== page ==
Monday, March 12, 2012

Long Summers Past

Sorry. Been so busy that I even forgot to post.  Yesterday, I celebrated with my dad his 81st birthday. It's hard to believe he's that old as I'm sure he thinks the same thing. Don't we all?

Being with a parent and siblings, you find yourself talking about things from when you were a kid. I was fortunate as I had a great childhood, and yesterday reminded me of a post I did four years ago on my own blog.  So I thought I would share.

I bet all of us at one time or another stared at billowy piles of clouds drifting on a sunny day and fabricated in our mind’s eye snowmen, elephants, dogs, and magnificent castles. As a child, heck, even as an adult, it is one of my favorite pastimes.

My childhood was one long summer. It’s funny but I don’t remember a lot about school but the summers I remember in clear detail. Playing in the woods, building tree-limb forts, catching lightin’ bugs, minnows and tadpoles, climbing trees, and floating in Smith Lake on a Beany and Cecil float. Cecil was my favorite sea-sick sea serpent.

We spent our summers and a lot of fall and spring weekends at that lake. I would gaze at the dark green water, imagining large man-eating catfish and waterlogged coffins--all depending on what tales old Mr. Hightower would entertain me with that day. My sister and I found Indian arrowheads by the red wagon loads. I always wondered why watermelons didn’t pop up in the yard like dandelions after we had one of our seed spitting fights.

At night, bonfires next to the lapping water were for ghost stories, singing and burning marshmallows. Lights from other homes would shoot across the moving water, giving my imagination more fuel as I speculated about the lives of the people on the other shore. Laughter was magnified by the vast openness of the water and the cicadas’ song filled the air, lulling me to sleep each night as I curled up in the top bunk with my little roll-out window open.

Ahh, with a childhood like that, how could I not be a writer?  I'm really surprised that I grew up at all. Then again some people may argue the fact.  LOL!

What wonderful memory from your past possibly helps your imagination today to write your romantic stories?  Memories of hide and seek (mystery), Red Rover, Red Rover (action/adventure), etc.


Lexi said...

Playing in the woods, climbing trees, exploring gullies and ditches . . . My childhood was much like yours, Carla, rich with memories of lazy summer days and romping with my cousins. The sights, sounds, and smells of the country are with me still!

Carla Swafford said...

Our imaginations were exercised daily. That's why they work overtime now and help us write. :-) Thanks, Lexi.

Maria from 'gaelikaa's diary' said...

I was a voracious reader. I was a city kid and there was a lot of tension in my life as my dad suffered from termimal cancer, dying when I was just 13. Books, reading and writing gave me an outlet and opened up new worlds. So my memorier aren't as sad as they might have been.

Carla Swafford said...

That's a rough to go through at any age, but as a preteen it's really bad, Maria. Thank goodness you had books as an outlet. I know when I'm depress, that's the best way I can handle it.

Chris Bailey said...

Oh, Carla, what wonderful memories! I remember learning to read at my mother's feet while she sewed. "What's this word, Mama?"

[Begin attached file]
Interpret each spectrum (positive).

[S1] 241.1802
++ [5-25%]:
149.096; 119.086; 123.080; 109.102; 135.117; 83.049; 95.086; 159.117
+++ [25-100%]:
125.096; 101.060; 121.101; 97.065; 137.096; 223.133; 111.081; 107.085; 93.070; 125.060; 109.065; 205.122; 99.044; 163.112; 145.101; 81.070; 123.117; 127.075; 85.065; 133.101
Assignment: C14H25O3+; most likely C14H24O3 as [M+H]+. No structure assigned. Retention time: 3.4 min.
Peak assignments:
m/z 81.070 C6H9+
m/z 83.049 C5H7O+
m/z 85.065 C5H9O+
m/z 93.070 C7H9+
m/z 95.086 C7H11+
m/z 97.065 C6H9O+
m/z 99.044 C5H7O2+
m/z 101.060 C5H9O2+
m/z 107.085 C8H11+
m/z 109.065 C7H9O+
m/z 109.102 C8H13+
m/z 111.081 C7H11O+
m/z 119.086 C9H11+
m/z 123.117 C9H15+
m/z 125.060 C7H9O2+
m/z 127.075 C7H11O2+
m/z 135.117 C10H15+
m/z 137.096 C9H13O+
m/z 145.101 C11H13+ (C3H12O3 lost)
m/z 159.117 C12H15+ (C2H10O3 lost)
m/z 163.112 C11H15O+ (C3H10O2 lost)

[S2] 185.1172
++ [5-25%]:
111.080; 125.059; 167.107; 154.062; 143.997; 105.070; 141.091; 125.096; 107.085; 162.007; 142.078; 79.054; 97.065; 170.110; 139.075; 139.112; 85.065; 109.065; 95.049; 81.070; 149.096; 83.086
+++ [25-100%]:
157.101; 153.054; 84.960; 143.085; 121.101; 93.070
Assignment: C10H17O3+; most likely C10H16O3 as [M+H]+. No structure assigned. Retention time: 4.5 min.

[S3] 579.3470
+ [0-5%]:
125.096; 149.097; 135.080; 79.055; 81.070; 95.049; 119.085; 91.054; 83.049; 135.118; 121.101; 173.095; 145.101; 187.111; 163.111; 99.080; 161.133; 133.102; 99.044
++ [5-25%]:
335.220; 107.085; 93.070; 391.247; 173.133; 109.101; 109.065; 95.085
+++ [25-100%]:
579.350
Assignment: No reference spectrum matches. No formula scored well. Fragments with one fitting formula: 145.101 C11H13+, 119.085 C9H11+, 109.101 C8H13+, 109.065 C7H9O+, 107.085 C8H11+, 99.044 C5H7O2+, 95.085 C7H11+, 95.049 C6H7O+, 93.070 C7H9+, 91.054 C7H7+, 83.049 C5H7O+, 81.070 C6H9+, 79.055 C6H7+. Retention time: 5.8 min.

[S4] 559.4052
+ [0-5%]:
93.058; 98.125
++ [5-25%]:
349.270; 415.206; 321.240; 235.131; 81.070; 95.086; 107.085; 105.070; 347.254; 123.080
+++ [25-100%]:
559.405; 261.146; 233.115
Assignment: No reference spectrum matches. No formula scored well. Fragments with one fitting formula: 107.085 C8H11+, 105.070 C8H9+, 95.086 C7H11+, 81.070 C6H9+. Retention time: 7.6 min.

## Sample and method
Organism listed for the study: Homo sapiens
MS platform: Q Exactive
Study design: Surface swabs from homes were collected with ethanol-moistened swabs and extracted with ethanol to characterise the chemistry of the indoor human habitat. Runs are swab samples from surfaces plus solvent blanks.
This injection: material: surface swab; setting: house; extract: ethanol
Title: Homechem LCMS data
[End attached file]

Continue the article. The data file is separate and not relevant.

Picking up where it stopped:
She never looked up. "Sound it out."
I'd work on the sounds, and if I didn't get it in a few tries, she'd give me a clue.
"What makes sense there?"
Word by word, I got through Go, Dog, Go from the Dr. Seuss series. Though I think it was a P.D. Eastman title. And then finally on to weightier stories. Like The Cat in the Hat and Disney's Bambi.

Louisa Cornell said...

The thing I remember most is the tremendous amount of imagination involved in our play. There were no video games, our television time was limited, and we didn't have expensive toys. So much of what we did was "pretend" and my brothers and friends always asked me to tell them what happened next or what we could play next. Even when we lived in England we spent the vast majority of our time outdoors and the world was whatever time and place we made it.

Cari Hislop said...

What a lovely childhood! It sounds like a great book waiting to be written. Growing up on the Oregon coast it was sometimes hard to tell if it was summer or winter, but I loved my three summer months off school. When I got old enough I wore out the sidewalk from our house to the library. When I was a kid I always dreamt of going far away. Now I'm far away I can see that overall I had a magical childhood. Thanks for reminding me!

Carla Swafford said...

Chris, one of the first books I remember reading besides DICK AND JANE, is the first one I remember my mom buying me (and I still have). It's titled SCAT, CAT, SCAT. I remember being so excited that I could read it without help.

Readers do start young.

Carla Swafford said...

Louisa, I agree that our imagination is what helped entertain us. Some people say kids don't do that anymore with the help of video games and such, but then I watch my grandson play with his expensive toys and I know that there's hope. The kid comes up with the best stories to go along with the games. Of course, he tells his mom he wants to be a writer like Nana. Well, that will probably be westerns or military thrillers instead of romance and that's okay. LOL!

Carla Swafford said...

Ah, Cari, I love Oregon and the Northwest area. Beautiful place. I can imagine there is a lot of inspiration in that area too. Thanks.